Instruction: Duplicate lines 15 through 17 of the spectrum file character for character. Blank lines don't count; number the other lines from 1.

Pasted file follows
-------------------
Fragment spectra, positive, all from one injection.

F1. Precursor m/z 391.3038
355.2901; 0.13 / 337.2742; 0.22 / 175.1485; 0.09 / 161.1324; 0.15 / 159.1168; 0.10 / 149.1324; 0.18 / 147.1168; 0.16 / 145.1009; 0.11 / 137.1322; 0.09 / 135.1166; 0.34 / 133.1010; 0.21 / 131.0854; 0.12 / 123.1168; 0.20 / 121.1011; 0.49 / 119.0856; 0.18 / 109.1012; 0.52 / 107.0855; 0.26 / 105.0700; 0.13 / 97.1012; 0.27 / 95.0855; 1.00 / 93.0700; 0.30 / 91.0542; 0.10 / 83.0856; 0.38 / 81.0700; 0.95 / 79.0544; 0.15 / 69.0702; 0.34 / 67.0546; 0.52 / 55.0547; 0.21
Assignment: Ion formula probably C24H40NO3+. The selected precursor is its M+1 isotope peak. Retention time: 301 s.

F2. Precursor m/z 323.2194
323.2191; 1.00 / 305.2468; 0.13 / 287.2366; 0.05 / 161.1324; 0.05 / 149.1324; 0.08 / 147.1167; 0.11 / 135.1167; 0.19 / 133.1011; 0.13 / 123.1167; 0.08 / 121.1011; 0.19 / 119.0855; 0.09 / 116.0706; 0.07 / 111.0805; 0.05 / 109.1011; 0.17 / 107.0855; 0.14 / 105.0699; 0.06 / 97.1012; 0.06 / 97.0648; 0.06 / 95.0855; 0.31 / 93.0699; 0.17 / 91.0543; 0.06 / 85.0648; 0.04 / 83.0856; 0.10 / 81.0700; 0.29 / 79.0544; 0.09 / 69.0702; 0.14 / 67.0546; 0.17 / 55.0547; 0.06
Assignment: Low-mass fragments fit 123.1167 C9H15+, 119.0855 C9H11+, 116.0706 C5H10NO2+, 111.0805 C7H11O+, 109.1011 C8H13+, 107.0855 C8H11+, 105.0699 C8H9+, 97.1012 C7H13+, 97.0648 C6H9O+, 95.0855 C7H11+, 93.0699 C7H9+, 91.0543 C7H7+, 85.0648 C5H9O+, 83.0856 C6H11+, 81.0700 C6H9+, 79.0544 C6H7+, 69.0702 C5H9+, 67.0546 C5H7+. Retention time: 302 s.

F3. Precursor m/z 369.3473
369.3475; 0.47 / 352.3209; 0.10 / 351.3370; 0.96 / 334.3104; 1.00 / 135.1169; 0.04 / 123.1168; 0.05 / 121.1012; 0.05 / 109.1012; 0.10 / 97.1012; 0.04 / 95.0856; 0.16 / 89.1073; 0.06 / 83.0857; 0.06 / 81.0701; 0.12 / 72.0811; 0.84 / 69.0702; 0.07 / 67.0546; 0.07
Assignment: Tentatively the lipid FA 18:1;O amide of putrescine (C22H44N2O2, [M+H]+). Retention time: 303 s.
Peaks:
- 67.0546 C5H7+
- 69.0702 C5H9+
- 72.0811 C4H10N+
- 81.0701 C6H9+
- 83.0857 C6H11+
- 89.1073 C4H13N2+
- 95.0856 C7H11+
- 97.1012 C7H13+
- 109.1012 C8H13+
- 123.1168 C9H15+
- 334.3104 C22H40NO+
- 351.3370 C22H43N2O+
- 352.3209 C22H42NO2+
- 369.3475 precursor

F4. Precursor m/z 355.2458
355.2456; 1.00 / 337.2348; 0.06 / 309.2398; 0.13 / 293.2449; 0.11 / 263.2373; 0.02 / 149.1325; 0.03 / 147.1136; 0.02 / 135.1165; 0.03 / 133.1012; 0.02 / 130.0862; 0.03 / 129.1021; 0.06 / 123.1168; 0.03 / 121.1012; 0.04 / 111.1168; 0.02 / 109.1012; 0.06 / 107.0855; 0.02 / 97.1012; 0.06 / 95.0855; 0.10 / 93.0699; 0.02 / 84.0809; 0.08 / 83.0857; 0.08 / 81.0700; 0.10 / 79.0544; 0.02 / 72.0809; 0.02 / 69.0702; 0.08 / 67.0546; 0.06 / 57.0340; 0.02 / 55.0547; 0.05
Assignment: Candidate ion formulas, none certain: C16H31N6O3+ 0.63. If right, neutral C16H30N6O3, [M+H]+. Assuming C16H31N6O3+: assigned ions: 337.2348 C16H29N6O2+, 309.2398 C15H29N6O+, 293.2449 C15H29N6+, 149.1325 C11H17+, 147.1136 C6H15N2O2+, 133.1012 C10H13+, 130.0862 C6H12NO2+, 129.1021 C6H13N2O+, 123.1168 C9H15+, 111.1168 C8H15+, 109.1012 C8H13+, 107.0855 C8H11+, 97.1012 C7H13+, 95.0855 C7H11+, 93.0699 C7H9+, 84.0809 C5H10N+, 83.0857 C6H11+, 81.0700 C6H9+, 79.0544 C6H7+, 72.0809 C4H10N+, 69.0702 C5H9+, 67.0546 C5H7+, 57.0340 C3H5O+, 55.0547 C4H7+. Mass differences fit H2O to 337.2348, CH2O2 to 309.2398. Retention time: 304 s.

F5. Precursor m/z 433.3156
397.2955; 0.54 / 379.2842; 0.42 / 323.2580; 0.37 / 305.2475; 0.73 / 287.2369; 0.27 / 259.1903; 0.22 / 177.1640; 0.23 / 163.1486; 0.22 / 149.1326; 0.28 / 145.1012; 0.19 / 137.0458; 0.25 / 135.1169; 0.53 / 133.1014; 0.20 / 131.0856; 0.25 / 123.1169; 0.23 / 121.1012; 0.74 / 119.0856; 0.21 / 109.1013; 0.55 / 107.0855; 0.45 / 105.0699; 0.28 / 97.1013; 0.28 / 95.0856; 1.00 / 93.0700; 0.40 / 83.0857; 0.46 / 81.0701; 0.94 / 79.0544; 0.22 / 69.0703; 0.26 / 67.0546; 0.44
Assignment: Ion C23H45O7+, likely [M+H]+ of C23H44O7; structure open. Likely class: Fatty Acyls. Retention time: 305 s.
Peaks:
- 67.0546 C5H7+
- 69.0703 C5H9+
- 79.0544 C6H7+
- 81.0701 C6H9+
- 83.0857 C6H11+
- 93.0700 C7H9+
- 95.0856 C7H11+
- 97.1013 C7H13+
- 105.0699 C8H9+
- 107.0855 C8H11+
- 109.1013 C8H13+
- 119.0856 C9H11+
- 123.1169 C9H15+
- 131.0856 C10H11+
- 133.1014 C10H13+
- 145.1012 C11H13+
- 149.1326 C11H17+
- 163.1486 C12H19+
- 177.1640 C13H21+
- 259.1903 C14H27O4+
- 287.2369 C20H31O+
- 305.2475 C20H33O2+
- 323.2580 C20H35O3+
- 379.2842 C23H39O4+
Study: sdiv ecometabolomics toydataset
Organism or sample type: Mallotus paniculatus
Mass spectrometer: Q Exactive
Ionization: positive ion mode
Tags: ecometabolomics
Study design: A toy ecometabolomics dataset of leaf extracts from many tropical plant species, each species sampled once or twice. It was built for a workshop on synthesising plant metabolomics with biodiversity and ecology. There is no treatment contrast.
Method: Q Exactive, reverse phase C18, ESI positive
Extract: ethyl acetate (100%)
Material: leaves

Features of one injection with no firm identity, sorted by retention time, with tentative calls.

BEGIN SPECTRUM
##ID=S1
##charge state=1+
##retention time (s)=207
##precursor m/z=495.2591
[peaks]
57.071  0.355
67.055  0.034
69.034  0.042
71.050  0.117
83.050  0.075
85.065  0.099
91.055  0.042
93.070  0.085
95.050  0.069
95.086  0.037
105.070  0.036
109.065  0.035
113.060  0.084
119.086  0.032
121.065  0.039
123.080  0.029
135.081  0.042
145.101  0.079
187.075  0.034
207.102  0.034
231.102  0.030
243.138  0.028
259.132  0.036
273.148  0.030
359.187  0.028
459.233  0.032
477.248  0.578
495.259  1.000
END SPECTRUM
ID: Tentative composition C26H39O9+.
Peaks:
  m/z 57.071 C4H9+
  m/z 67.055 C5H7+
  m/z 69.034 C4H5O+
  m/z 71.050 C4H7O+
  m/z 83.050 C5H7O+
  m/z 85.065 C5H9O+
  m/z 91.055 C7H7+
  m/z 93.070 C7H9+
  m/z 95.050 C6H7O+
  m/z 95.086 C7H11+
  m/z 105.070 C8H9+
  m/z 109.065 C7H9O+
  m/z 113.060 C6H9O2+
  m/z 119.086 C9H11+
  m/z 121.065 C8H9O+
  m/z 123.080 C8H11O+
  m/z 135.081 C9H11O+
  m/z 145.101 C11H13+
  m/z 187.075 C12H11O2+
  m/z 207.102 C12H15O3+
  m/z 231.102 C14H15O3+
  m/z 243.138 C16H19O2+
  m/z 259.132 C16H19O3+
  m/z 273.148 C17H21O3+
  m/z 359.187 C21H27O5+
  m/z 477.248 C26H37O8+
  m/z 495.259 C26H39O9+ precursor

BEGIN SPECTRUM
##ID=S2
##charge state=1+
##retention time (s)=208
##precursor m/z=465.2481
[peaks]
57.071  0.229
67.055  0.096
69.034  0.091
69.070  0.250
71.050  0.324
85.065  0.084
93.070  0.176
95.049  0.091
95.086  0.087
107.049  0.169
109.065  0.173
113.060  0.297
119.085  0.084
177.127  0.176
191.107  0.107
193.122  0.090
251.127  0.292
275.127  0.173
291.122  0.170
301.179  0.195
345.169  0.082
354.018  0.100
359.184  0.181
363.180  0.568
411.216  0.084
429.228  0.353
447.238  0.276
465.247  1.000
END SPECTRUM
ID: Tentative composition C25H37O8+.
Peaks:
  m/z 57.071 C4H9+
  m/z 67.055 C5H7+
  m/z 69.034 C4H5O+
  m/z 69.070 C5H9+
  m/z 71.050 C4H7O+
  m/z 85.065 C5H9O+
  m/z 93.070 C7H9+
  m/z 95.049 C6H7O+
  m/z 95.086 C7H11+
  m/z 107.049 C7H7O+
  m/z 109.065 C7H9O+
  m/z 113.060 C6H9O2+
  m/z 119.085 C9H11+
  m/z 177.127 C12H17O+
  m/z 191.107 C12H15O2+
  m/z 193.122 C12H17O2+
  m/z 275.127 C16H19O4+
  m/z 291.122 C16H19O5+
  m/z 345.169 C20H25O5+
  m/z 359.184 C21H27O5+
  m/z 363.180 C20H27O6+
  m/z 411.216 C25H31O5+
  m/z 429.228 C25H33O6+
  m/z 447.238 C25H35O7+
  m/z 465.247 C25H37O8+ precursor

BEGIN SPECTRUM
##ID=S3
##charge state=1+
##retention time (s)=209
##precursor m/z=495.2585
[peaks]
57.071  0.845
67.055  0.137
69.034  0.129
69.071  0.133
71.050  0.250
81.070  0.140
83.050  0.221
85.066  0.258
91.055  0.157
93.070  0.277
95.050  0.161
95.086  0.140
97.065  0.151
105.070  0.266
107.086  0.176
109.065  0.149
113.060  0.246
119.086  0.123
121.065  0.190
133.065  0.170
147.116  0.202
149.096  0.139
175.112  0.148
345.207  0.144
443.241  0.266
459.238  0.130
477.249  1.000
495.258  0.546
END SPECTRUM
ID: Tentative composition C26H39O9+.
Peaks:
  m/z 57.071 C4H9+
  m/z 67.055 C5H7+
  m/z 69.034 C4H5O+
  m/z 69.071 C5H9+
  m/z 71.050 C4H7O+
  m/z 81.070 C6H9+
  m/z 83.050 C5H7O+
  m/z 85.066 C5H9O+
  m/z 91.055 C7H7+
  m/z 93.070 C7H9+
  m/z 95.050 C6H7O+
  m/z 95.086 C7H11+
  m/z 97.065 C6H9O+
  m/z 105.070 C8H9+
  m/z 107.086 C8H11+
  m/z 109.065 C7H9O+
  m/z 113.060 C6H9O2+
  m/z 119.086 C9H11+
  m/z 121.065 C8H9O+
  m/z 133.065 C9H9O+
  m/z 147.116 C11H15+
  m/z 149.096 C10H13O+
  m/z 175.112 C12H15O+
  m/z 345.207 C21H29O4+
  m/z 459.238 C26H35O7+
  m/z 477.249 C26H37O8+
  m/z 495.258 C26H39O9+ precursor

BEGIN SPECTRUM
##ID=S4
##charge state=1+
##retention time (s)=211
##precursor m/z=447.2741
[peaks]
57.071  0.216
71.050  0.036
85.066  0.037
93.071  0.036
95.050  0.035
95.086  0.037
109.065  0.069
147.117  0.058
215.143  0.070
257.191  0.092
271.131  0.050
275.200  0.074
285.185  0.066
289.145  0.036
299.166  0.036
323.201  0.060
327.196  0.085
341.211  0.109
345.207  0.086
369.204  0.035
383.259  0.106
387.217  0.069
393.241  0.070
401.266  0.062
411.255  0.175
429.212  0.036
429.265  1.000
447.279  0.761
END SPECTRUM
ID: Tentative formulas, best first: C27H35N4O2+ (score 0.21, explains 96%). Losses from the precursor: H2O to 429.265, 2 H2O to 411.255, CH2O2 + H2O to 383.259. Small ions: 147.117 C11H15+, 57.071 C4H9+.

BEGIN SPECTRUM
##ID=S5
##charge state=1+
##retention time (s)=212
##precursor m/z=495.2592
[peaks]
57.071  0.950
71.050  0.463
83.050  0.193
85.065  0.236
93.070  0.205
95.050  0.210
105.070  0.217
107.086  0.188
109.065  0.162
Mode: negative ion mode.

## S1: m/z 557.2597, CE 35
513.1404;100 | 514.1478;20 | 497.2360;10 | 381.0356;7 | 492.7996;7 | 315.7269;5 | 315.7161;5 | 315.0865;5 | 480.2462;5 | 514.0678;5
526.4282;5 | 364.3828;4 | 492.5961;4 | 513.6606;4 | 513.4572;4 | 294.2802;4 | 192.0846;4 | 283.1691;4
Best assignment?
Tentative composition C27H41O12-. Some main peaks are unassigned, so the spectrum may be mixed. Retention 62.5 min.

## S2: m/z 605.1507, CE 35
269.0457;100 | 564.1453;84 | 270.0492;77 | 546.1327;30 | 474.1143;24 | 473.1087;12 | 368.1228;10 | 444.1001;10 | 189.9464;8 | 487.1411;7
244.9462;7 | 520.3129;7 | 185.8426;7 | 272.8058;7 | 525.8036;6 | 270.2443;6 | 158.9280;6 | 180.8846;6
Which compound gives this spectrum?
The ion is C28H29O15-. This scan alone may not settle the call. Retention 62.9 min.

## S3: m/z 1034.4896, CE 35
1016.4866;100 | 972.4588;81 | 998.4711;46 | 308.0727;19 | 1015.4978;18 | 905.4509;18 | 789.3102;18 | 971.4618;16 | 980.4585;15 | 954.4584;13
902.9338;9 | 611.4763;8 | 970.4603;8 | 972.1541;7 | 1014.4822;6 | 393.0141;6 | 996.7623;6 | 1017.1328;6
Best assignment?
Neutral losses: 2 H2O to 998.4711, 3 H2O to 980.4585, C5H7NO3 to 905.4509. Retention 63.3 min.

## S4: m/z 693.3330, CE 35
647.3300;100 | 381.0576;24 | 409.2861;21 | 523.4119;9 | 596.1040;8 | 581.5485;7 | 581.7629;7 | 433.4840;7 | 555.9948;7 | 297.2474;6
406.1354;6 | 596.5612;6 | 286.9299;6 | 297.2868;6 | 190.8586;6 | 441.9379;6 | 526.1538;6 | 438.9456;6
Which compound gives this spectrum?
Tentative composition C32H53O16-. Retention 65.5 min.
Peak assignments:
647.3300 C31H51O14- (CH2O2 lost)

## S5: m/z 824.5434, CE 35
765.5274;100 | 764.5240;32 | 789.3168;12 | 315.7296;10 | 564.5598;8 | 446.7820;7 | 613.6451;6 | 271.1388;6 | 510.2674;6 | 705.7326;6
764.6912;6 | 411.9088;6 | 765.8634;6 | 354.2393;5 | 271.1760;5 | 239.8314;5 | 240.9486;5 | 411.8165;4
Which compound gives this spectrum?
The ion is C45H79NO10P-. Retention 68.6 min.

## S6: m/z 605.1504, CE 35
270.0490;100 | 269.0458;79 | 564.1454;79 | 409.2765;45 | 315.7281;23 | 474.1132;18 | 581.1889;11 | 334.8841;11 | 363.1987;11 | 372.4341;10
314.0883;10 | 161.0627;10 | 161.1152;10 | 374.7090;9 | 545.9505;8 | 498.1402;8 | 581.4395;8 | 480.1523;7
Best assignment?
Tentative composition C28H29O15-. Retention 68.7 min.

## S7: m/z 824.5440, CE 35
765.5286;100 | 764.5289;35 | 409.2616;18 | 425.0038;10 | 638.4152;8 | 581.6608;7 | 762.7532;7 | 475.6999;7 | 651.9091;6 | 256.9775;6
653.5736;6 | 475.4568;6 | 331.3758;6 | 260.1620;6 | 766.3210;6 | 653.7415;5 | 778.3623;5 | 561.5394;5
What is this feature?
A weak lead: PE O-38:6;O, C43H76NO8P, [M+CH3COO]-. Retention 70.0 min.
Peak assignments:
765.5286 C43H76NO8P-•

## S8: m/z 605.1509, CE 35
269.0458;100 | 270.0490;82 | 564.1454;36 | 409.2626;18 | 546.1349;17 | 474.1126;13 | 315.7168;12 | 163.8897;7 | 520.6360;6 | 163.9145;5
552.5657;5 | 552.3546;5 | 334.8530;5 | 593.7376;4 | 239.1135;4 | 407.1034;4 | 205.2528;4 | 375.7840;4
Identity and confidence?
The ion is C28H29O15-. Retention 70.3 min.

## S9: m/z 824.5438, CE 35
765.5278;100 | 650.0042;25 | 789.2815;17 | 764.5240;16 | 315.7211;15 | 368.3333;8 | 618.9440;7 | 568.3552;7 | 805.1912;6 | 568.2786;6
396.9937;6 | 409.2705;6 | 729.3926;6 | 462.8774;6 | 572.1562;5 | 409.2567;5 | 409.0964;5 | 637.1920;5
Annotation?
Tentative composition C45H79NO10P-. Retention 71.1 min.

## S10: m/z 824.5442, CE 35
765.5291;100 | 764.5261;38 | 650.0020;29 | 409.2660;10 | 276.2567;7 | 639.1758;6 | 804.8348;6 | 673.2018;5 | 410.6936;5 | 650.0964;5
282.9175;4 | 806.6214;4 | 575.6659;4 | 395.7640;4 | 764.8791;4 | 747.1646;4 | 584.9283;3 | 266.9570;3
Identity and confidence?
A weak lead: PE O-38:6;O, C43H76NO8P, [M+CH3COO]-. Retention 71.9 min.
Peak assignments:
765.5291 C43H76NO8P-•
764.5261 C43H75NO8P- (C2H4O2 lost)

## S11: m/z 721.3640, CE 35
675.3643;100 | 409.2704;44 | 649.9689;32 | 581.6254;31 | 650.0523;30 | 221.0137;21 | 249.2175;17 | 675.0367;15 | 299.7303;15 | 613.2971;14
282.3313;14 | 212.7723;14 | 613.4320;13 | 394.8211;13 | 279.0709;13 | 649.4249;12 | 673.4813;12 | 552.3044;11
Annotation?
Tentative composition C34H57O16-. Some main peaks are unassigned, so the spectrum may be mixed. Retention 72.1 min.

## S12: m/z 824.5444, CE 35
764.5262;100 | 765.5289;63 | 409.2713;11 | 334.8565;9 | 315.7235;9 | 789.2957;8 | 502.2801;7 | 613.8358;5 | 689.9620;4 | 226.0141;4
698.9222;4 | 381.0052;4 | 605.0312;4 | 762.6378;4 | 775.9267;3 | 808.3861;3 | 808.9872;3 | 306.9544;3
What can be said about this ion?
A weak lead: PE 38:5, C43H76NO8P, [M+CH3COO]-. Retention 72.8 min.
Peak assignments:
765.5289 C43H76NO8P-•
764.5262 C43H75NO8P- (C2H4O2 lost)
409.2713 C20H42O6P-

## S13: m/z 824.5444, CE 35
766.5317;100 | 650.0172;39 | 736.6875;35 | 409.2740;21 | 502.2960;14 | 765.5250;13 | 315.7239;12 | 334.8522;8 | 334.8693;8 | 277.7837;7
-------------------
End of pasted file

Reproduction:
- 81.0701 C6H9+
- 83.0857 C6H11+
- 89.1073 C4H13N2+